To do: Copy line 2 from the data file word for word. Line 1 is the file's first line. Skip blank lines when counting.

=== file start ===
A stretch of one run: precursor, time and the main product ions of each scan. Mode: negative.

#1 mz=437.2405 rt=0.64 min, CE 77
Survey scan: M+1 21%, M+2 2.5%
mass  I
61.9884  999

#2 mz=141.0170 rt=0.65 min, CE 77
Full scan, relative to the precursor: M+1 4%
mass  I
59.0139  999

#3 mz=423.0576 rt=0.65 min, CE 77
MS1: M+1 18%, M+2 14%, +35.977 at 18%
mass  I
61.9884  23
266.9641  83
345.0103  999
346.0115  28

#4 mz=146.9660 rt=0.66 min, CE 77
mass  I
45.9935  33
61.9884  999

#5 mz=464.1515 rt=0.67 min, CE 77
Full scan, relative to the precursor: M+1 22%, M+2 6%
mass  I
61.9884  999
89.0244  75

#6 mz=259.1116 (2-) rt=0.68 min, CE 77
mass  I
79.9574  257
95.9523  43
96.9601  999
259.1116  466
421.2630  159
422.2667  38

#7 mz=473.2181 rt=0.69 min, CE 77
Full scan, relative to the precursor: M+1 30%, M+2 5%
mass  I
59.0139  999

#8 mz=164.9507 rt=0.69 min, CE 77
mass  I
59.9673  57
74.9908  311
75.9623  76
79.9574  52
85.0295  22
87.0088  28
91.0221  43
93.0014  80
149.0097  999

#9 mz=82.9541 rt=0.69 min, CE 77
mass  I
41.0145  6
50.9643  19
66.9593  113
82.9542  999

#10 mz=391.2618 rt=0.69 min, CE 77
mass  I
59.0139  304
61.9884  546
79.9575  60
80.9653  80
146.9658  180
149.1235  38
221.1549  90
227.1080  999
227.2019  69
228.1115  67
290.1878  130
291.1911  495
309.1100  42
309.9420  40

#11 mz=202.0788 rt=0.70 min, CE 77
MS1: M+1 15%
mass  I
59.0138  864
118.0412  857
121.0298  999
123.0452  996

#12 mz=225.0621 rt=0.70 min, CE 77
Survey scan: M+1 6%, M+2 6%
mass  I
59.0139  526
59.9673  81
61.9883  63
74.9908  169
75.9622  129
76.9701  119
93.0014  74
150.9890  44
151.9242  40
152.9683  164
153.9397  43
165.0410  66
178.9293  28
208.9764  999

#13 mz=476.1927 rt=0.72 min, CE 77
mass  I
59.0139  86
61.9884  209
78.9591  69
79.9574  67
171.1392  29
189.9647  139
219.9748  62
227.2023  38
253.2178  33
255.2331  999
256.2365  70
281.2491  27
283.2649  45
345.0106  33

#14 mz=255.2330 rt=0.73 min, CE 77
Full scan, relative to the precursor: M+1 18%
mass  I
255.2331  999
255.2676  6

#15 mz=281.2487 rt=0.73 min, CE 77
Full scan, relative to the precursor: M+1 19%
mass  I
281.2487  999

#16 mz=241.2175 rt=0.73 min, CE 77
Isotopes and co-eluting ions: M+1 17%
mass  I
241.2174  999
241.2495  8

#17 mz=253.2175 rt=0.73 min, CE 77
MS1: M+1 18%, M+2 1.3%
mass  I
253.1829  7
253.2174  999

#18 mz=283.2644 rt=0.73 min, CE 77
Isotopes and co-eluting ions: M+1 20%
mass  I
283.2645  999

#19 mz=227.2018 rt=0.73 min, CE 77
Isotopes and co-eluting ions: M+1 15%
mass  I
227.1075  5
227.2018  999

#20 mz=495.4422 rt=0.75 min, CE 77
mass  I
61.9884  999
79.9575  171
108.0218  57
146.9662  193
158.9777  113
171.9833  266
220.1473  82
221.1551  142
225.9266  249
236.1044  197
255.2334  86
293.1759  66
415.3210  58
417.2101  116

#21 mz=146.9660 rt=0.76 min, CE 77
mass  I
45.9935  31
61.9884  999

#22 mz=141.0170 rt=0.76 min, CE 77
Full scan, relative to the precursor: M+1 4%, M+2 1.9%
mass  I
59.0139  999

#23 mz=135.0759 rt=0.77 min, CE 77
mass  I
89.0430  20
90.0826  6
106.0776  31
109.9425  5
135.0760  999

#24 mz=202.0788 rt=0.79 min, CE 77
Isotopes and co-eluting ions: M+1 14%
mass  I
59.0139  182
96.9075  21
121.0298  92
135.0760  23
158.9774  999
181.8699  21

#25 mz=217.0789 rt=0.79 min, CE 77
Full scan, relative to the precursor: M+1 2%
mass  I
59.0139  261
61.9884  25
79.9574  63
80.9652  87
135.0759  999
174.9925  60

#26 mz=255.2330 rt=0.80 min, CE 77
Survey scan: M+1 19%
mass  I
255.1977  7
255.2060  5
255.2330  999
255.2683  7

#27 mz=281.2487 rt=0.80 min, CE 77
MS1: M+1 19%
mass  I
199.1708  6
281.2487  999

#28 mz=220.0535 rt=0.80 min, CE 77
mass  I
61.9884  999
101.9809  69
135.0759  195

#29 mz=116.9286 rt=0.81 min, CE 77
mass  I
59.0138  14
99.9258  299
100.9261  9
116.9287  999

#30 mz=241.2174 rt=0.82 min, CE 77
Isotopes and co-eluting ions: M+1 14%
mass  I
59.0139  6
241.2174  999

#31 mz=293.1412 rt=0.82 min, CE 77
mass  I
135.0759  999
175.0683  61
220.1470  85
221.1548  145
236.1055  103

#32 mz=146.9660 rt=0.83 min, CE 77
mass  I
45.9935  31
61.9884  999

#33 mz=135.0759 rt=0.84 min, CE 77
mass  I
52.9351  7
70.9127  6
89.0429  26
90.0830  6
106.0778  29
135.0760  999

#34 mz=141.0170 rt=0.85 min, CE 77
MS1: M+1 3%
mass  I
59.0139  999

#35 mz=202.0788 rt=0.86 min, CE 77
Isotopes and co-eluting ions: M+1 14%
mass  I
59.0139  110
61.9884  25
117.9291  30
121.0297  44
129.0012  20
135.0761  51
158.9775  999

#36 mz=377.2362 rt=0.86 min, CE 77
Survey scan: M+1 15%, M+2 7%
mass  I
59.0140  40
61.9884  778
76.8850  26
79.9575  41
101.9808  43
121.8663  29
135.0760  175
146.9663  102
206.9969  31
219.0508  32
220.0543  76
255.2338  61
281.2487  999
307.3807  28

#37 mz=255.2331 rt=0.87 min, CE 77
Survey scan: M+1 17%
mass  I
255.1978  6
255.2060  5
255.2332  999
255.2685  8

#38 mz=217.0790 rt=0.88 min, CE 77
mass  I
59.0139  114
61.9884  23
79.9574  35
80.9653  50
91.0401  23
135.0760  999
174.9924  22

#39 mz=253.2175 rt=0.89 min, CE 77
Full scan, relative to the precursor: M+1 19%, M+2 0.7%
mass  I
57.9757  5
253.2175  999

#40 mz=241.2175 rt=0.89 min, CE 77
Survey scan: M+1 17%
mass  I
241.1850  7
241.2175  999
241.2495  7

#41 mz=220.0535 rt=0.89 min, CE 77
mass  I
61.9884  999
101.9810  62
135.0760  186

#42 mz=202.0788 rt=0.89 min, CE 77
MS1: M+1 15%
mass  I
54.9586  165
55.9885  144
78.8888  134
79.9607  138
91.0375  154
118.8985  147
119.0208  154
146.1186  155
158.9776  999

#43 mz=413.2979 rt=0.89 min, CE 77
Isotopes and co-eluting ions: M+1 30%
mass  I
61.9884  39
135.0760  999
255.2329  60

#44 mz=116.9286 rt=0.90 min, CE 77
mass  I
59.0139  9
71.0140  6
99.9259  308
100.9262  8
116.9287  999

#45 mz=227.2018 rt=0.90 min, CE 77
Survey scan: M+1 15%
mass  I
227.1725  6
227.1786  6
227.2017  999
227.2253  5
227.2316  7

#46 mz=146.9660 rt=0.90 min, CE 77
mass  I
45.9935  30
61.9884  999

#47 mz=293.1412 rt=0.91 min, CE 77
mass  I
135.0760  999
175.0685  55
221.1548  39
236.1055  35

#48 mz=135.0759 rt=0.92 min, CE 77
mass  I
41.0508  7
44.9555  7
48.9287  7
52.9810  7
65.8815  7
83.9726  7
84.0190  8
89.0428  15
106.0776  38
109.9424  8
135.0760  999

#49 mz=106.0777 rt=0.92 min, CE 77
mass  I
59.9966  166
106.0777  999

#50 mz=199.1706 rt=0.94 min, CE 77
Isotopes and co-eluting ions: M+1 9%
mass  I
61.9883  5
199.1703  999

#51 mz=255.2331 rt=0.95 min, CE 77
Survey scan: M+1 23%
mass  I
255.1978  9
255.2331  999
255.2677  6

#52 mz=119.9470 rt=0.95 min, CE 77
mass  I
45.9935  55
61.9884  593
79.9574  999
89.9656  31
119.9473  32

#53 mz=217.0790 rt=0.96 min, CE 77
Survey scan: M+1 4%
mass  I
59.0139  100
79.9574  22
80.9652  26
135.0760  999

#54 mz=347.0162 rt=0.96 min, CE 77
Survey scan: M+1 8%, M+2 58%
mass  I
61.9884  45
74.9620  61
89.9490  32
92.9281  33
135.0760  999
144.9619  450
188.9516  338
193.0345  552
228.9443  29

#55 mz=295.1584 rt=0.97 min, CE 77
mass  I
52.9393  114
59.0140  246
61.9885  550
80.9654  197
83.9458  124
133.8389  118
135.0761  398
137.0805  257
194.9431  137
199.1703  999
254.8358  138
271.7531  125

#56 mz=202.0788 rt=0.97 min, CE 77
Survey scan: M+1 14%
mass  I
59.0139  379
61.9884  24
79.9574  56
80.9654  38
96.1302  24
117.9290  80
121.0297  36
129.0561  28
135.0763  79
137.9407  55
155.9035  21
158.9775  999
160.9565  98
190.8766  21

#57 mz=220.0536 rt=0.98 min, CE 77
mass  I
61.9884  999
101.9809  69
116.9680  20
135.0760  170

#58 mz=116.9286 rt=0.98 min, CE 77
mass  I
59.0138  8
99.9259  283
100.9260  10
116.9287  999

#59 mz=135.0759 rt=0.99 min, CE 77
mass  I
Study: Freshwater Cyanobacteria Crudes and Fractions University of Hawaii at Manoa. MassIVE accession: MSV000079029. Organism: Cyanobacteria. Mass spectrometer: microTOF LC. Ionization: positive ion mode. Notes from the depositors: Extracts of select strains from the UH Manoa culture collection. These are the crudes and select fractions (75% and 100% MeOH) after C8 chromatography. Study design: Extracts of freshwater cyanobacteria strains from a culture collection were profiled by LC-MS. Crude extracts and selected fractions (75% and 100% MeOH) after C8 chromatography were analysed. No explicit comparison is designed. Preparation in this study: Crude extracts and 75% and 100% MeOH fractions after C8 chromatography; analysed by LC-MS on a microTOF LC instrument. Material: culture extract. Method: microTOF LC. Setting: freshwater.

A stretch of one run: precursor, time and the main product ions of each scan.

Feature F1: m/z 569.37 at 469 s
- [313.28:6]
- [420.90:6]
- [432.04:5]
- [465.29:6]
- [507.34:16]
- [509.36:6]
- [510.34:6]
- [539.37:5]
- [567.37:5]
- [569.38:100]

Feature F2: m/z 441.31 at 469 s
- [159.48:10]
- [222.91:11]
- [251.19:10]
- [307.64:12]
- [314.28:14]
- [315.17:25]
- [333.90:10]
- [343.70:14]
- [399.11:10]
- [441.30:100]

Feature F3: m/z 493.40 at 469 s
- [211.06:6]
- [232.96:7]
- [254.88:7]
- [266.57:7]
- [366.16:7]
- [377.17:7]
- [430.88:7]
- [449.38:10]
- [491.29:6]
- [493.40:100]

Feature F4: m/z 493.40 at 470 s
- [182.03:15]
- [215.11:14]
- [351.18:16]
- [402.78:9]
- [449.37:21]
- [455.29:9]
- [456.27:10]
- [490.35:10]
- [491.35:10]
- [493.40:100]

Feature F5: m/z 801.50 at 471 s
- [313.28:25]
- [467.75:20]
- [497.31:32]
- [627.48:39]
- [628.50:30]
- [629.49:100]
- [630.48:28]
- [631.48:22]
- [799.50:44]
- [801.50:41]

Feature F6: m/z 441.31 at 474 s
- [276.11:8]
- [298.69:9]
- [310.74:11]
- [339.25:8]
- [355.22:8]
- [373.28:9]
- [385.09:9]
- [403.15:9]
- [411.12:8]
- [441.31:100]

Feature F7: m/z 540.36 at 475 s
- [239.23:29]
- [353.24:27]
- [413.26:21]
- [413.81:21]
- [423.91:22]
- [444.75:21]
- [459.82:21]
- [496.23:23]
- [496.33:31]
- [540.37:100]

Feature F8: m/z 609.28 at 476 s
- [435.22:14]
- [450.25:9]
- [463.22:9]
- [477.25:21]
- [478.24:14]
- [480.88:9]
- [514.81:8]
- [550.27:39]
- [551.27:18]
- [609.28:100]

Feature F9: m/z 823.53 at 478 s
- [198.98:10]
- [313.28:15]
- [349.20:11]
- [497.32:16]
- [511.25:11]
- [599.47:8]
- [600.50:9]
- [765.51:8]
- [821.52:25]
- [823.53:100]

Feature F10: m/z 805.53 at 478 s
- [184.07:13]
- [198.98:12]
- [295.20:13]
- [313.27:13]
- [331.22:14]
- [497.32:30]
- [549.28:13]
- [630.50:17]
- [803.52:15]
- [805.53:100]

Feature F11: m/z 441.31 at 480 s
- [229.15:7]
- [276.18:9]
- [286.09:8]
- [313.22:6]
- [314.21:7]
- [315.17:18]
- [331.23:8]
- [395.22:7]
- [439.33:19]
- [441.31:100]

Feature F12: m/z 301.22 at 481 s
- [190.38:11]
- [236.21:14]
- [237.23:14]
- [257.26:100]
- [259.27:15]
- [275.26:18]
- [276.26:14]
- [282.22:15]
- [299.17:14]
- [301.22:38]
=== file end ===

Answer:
#1 mz=437.2405 rt=0.64 min, CE 77